impossible with one glass from (4.79) for a compact system). Although the above individual powers seem high, it must be remembered they are normalized to /' = 1 and are of a feasible order of magnitude for relatively small lenses near the Cassegrain image correcting field of the order of 1° or less in diameter.

Equation (4.82) demonstrates the important advantage of 2-glass doublet solutions in thin correctors for strict RC telescopes. We shall give examples confirming this. For a "thin" system, both chromatic conditions C1 and C2 can be fulfilled, an important advantage in view of the residual negative power required for the correction of astigmatism and field curvature. But we shall see the effects of secondary spectrum in C2 become significant.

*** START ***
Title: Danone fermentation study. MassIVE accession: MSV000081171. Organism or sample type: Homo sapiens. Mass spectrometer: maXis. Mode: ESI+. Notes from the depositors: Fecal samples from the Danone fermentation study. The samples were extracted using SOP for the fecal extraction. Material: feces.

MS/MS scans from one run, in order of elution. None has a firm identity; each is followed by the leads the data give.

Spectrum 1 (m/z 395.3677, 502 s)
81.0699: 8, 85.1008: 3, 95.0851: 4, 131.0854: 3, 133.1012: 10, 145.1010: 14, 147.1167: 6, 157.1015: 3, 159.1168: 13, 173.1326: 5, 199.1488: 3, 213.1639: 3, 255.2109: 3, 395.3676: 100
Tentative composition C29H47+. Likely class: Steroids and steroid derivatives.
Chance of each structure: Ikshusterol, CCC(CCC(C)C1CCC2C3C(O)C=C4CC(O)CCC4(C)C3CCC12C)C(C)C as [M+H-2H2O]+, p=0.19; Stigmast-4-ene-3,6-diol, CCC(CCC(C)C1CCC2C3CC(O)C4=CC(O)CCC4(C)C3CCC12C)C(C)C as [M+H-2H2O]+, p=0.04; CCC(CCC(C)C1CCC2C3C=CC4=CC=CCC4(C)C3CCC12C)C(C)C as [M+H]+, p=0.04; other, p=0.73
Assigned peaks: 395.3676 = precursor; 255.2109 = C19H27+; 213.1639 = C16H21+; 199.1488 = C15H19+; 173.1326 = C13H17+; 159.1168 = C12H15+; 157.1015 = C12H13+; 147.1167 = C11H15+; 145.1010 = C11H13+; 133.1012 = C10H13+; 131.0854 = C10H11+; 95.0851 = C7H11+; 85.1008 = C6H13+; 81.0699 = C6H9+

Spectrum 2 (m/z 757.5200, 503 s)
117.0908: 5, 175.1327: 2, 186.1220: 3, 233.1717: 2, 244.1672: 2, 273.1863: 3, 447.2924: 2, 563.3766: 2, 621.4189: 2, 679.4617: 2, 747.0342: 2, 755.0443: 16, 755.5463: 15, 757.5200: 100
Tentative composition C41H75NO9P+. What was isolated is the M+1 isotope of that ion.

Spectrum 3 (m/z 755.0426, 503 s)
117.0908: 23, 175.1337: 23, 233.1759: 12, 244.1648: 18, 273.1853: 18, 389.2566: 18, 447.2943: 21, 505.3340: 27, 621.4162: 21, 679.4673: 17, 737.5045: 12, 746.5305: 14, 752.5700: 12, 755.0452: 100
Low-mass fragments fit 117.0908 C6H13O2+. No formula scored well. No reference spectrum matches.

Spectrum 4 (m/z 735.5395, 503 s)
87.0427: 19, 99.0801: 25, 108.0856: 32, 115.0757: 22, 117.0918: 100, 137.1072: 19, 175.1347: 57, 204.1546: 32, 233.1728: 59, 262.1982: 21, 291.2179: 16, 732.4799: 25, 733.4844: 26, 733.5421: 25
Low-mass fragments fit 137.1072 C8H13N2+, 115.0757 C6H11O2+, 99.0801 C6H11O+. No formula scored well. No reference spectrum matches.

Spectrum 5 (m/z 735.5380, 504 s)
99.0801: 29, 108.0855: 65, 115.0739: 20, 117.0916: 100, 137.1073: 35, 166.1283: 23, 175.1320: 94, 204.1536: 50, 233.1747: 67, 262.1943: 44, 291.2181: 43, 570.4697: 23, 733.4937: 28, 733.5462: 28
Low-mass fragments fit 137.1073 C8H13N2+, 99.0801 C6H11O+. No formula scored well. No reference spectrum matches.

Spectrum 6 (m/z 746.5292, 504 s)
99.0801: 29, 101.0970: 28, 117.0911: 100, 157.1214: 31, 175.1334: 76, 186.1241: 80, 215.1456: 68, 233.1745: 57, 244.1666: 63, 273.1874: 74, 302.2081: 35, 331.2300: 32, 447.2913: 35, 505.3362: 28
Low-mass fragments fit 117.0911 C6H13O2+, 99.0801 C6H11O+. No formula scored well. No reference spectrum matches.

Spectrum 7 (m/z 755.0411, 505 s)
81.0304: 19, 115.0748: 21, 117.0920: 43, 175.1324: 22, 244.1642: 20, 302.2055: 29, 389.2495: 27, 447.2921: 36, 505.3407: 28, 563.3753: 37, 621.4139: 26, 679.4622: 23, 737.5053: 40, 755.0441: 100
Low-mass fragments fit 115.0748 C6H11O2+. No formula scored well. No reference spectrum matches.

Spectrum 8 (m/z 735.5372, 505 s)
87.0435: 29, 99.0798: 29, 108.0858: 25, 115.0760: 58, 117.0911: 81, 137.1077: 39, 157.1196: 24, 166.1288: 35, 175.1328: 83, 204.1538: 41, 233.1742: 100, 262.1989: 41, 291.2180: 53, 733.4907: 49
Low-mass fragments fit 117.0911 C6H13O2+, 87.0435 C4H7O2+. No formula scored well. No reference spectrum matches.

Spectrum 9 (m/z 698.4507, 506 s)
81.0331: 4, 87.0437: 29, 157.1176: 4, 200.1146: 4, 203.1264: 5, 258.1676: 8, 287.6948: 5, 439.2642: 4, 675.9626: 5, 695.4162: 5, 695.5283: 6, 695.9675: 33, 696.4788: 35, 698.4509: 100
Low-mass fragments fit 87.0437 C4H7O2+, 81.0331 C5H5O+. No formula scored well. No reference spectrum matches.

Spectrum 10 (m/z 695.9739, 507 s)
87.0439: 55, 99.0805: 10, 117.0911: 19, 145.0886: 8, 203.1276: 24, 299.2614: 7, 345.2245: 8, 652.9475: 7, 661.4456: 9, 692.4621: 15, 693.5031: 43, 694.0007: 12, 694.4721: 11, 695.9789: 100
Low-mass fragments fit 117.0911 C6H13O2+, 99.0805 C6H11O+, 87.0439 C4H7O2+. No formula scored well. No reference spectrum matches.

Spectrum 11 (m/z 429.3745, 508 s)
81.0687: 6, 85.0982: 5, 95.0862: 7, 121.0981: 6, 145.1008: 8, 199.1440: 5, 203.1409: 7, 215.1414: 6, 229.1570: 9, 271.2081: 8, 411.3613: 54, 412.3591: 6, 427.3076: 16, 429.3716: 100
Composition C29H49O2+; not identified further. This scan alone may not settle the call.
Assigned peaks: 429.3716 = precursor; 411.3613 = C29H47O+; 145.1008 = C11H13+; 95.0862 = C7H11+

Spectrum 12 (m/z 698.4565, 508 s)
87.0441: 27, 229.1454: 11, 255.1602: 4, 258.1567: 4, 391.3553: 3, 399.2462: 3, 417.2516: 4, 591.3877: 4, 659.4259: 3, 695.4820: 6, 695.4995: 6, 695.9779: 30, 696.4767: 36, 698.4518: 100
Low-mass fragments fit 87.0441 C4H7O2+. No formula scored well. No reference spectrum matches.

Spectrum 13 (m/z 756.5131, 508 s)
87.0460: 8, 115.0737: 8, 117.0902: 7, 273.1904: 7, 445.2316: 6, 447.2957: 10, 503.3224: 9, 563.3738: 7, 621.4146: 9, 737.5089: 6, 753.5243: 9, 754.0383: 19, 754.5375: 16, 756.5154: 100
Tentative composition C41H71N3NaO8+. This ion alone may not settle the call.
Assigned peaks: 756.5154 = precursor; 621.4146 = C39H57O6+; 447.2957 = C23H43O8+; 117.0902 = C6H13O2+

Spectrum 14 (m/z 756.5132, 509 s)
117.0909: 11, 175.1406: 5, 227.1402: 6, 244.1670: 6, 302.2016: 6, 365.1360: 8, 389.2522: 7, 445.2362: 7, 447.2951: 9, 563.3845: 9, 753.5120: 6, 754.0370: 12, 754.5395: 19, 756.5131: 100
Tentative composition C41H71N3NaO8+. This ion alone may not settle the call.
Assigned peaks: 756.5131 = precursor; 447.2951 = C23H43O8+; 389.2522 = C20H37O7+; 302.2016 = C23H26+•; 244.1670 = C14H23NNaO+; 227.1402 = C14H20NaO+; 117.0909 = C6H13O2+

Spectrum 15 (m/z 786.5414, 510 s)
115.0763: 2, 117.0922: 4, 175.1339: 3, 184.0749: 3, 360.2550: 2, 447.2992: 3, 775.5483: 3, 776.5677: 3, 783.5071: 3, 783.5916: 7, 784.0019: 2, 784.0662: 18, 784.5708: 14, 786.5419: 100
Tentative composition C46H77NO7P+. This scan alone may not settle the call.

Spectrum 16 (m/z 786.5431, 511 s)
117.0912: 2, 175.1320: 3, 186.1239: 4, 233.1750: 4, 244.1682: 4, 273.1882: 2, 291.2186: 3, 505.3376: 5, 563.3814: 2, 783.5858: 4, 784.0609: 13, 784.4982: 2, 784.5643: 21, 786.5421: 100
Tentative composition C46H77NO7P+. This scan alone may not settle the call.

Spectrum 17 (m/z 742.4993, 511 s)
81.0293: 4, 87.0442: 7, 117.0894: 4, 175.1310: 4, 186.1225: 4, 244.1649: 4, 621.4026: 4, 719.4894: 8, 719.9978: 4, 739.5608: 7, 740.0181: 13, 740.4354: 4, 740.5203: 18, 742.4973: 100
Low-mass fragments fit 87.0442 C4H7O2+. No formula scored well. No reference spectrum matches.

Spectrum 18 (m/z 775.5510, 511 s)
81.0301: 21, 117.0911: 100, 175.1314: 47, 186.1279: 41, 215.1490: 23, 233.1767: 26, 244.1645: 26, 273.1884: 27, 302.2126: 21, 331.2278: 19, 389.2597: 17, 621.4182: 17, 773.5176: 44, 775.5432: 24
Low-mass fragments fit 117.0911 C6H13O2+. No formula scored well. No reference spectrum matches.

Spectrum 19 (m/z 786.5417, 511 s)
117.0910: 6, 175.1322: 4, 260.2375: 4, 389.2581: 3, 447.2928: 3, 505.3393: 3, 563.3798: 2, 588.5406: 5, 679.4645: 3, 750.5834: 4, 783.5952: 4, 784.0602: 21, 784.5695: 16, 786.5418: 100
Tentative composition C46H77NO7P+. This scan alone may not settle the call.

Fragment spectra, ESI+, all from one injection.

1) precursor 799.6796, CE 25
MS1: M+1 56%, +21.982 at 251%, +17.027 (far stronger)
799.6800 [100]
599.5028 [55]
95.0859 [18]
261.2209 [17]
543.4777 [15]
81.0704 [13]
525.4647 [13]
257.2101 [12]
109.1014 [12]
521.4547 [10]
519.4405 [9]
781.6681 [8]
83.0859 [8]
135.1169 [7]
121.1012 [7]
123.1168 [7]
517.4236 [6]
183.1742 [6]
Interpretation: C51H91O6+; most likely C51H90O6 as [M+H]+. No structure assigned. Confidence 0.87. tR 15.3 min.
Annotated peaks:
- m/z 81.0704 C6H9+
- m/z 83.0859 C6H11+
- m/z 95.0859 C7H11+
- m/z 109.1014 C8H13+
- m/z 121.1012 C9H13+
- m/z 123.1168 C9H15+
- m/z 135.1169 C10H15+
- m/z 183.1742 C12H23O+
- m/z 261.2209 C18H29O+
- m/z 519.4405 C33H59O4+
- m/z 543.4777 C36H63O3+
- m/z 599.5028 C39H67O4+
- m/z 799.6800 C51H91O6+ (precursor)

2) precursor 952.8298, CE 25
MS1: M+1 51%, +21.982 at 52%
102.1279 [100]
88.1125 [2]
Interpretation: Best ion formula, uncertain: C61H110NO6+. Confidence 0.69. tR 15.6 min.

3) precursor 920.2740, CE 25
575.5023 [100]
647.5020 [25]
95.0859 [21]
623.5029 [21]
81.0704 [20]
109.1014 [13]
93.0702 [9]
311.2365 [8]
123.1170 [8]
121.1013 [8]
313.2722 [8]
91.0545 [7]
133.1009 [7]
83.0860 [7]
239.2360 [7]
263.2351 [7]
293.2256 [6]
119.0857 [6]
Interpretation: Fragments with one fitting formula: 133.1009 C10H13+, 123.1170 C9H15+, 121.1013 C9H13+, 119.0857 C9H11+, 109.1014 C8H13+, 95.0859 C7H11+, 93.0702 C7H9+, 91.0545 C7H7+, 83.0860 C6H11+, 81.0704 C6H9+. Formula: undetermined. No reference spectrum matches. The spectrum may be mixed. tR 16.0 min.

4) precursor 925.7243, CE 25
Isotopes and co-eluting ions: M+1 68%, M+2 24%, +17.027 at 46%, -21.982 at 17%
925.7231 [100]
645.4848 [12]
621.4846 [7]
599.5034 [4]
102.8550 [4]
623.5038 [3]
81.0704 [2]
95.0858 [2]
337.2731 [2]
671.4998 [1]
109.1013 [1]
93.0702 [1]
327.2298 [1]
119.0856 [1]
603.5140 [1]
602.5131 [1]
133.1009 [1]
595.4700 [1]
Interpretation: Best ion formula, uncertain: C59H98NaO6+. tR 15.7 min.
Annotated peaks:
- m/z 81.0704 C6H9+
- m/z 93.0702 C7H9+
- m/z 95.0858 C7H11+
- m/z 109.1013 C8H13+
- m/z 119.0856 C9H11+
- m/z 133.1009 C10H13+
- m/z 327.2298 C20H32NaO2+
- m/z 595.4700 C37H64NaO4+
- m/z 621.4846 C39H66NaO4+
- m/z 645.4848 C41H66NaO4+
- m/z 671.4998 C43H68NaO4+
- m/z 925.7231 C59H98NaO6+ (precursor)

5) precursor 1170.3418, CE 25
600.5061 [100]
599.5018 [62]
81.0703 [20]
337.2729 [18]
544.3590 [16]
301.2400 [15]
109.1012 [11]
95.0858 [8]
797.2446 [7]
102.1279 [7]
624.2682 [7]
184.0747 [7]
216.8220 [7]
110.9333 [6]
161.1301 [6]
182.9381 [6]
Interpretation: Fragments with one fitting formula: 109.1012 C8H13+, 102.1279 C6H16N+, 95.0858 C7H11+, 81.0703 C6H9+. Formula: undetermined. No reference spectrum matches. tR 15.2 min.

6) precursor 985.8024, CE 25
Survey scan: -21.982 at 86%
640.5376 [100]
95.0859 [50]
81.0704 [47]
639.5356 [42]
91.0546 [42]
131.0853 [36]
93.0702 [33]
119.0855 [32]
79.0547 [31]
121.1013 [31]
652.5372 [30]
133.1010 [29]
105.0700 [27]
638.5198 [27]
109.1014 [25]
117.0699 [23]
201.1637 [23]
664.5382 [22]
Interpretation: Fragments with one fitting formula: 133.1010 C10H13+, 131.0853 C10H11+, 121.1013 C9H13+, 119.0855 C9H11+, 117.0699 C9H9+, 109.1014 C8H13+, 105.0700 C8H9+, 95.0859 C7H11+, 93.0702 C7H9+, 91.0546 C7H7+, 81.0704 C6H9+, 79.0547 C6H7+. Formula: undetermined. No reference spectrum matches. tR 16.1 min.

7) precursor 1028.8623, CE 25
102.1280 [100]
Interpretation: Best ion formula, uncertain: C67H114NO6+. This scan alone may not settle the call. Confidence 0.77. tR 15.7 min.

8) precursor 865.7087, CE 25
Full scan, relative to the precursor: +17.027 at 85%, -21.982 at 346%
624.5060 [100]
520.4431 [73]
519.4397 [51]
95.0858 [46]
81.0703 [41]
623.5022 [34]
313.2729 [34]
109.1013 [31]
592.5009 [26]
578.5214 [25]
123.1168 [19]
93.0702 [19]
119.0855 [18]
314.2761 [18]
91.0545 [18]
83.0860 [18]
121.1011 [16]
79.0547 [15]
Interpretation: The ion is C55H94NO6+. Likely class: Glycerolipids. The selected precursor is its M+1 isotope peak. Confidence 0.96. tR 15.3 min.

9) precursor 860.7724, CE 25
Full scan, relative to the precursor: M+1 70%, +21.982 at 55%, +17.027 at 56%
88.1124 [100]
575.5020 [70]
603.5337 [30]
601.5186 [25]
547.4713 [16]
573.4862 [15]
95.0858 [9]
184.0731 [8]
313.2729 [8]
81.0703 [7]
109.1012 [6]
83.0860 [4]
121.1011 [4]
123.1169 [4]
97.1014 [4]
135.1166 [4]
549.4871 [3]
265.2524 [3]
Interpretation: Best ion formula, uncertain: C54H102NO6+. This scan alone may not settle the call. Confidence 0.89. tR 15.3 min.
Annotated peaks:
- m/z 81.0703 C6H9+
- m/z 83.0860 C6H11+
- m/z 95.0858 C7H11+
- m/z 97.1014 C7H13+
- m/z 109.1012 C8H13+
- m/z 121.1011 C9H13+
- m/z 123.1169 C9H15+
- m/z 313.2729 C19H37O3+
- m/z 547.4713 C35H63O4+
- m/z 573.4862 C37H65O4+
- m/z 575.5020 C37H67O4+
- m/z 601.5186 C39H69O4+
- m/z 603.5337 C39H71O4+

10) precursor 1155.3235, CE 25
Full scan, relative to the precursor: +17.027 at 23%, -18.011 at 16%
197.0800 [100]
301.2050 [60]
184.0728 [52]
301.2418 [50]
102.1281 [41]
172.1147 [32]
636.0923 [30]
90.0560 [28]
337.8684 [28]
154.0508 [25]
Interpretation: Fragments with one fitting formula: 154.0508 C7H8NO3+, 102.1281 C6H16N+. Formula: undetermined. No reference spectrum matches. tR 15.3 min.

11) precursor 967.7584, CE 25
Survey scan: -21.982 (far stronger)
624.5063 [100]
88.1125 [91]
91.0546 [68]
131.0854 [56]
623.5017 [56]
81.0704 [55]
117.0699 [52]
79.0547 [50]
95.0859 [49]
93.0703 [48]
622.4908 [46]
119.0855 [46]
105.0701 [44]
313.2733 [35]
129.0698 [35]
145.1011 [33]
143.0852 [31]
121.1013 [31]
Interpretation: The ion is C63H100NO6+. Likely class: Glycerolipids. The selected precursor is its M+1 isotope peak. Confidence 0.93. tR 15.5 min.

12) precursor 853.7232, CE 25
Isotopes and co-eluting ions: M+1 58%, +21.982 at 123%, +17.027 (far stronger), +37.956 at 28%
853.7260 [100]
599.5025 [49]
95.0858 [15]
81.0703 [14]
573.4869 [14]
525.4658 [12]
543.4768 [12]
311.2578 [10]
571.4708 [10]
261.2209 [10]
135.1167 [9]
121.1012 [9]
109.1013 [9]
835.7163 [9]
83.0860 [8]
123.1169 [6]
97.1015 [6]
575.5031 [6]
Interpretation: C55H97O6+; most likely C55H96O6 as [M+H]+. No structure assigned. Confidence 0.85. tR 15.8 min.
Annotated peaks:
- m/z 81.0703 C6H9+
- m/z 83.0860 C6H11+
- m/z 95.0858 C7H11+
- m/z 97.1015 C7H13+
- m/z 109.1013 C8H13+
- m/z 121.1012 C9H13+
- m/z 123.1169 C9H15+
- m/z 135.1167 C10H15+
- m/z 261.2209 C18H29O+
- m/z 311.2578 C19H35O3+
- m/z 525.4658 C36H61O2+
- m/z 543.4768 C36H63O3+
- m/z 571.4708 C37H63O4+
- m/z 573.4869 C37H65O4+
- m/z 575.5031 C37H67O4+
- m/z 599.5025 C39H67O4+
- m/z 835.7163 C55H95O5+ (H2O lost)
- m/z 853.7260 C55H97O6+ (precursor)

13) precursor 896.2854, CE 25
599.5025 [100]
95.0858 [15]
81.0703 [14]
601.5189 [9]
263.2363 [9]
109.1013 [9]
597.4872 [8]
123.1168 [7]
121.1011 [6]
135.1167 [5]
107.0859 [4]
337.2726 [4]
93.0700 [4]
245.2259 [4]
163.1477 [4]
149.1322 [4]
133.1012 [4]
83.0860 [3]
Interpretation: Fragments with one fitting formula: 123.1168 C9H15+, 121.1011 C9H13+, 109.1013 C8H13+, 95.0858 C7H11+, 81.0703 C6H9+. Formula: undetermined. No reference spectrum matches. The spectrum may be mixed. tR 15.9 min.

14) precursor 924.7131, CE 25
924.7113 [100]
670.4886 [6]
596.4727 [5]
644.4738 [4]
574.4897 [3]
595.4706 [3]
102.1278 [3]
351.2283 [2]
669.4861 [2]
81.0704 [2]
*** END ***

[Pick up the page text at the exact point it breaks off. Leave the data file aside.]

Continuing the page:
As in the case of the classical Cassegrain, a powerful means of relaxing the condition (4.79) for a thin corrector of one glass type is to vary the as-pheric constants on the mirrors to produce a quasi-RC telescope. As in the quasi-classical Cassegrain case above, we will assume a solution of the 2-mirror system giving (S/)Tei = 0, but introducing finite changes of coma and astigmatism of AS/-/ and which will be functions of £ from (4.64). By analogy with (4.75), we have:

ES/V = (S/V )Teï + (S/V ) The first three conditions give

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